Rugby: Rugby loses its first gentleman

Steve Bale salutes Michael Lynagh, an Australian great who retired from the game yesterday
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The Independent Online
Michael Lynagh, first gentleman of world rugby and one of the modern game's greatest players to boot, yesterday announced his retirement with the exception of one more season in Italy with Treviso to which he is already committed. Catch him while you can.

Amid the continuing mortification of Australia's quarter-final defeat by England in the recent World Cup, the captain's departure is scarcely a surprise, although its timing - a matter of weeks before the Wallabies play New Zealand in a two-Test series for the Bledisloe Cup - most certainly is.

However, Lynagh said in Brisbane that he had made up his mind before his team had ever left for South Africa. The handsome incentive of cashing in on the imminent professionalisation of rugby union, not to mention taking his international points record of 911 into four figures, has not dissuaded him.

"There comes a point for everyone when you have to say it's time to go on with other aspects of your life," the 31-year-old outside-half said yesterday. "My priorities have changed from rugby to my work and my family. I wanted to make sure that the decision wasn't influenced by the disappointment of the World Cup campaign, and I can say that's not the reason."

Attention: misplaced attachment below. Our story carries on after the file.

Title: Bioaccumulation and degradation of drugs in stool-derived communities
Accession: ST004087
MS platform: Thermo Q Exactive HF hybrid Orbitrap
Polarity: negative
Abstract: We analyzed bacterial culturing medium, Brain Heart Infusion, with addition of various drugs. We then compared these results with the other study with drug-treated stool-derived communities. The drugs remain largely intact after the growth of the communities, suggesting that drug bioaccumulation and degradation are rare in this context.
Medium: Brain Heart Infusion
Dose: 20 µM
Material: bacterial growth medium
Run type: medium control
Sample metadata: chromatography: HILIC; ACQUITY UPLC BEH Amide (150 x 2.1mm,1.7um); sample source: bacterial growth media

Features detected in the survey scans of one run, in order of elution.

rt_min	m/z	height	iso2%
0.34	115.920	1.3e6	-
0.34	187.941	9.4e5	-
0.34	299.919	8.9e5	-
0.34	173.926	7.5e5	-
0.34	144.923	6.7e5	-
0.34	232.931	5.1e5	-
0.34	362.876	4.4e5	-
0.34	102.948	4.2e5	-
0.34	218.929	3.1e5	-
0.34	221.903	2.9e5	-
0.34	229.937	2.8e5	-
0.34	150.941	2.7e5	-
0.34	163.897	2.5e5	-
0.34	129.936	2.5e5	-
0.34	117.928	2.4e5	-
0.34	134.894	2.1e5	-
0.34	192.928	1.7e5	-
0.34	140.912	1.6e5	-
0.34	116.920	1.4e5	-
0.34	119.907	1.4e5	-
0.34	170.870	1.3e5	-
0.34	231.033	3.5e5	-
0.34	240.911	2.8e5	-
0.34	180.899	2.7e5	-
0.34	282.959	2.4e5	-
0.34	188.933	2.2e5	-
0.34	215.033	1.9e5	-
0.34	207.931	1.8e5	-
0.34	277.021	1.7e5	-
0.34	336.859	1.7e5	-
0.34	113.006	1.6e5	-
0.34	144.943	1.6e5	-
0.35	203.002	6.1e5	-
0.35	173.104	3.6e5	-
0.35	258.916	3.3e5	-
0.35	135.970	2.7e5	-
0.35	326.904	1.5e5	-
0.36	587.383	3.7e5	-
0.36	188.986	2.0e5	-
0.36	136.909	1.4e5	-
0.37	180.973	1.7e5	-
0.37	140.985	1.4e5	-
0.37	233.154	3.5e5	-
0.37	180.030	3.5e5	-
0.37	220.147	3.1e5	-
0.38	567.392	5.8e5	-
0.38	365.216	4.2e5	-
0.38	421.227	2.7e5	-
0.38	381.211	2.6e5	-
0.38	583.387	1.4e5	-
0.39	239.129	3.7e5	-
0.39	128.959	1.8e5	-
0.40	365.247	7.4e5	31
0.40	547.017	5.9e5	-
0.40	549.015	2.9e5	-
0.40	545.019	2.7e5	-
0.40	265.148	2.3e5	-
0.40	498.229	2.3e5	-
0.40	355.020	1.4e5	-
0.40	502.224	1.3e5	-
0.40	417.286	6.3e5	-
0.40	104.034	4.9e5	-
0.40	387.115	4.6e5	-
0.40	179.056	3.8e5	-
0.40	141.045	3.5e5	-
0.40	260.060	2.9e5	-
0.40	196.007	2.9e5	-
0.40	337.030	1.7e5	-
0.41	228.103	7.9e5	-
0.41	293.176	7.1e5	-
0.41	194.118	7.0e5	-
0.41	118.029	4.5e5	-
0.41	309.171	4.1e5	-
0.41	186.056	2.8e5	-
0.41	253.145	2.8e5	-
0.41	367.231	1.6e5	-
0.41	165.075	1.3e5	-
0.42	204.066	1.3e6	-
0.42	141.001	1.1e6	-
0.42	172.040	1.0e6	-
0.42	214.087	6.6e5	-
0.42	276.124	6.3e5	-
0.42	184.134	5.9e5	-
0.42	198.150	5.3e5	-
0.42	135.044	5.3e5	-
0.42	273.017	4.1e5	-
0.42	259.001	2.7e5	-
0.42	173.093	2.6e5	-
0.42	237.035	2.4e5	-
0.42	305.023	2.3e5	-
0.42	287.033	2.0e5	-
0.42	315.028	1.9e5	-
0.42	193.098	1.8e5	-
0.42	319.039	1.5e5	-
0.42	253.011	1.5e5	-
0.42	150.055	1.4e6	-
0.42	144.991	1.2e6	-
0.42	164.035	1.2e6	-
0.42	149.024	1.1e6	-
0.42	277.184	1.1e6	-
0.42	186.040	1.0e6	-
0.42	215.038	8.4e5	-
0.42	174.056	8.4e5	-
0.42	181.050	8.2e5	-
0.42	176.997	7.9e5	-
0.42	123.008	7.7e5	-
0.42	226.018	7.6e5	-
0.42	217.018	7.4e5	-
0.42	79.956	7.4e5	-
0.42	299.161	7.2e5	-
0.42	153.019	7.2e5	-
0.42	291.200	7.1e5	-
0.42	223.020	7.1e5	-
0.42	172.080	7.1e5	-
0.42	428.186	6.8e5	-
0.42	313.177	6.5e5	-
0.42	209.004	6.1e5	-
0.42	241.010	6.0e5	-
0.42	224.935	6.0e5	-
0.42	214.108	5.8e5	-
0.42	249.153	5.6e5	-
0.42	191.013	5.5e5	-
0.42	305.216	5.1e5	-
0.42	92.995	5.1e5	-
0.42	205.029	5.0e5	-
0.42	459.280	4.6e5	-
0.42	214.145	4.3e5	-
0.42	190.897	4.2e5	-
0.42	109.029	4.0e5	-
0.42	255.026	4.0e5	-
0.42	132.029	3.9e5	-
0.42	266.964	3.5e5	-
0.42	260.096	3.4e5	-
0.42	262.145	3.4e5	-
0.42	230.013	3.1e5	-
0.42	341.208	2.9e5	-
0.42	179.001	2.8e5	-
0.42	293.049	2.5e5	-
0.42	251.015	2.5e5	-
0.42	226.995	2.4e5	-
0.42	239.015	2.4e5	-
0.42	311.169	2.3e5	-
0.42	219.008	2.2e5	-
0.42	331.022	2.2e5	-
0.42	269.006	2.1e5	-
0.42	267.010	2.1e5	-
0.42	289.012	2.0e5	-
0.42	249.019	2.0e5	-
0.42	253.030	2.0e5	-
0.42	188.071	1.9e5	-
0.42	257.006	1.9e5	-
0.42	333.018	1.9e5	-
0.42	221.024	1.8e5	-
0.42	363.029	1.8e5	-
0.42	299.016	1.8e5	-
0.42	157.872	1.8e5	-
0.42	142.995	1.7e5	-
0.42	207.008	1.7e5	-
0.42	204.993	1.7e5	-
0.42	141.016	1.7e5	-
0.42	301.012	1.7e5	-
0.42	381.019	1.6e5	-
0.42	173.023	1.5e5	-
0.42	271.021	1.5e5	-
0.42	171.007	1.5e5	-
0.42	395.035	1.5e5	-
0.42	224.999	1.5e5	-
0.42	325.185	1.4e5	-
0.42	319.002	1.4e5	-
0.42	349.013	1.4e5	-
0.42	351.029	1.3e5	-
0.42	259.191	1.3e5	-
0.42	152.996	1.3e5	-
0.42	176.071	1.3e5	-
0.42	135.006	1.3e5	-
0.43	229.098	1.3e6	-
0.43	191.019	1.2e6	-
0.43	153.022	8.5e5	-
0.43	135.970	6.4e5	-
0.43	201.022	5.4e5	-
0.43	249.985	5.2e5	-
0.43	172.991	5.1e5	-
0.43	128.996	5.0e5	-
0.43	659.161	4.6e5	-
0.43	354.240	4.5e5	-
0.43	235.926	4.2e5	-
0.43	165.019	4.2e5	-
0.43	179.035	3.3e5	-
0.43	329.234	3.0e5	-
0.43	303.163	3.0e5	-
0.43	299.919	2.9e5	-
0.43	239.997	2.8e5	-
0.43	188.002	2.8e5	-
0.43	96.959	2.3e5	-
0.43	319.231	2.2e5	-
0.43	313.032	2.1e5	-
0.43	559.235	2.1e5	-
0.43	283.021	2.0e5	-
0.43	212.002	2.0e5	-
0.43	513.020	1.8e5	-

Lynagh is a real-estate consultant in his native Queensland with interests in Italy, where he and his 25-year-old fiancee, Isabella Franchin, will marry in December after Isabella completes a university course. "I don't want to be known primarily as a footballer," he said. "I don't want people to forget, but rugby isn't the only thing I want to be known for."

This reflects the equability and good sense he unfailingly maintained both on and off the field - his magnanimous response as Australia's captain to the result against England in Cape Town being quintessential Lynagh - although his prodigious scoring feats will always give him a place of honour in the annals of the game.

Quite apart from his huge aggregate, Lynagh's average of 12.65 points per game - sustained over 11 years - is the more astonishing because he was not always Australia's kicker and also had fallow periods when he temporarily relinquished the responsibility to others.

He was first capped as an inside centre at the tail-end of the Mark Ella era, initially making his mark on the Wallabies' 1984 Grand Slam tour of the British Isles. Once Ella had had enough of international rugby, Lynagh became the Wallaby outside-half and went on to partner Nick Farr- Jones 47 times, a Test record.

While Lynagh, when he succeeded to the captaincy in 1993, could never claim Farr-Jones's authority or tactical acumen as a captain, together they had formed one of the all-time great half-back partnerships.

Moreover, as well as his more obvious contribution as a kicker, Lynagh had greatly undervalued running and handling skills, and yesterday Bob Dwyer, the Wallabies coach, paid this tribute: "He has done a fantastic job, not only for Australian rugby but for rugby in general."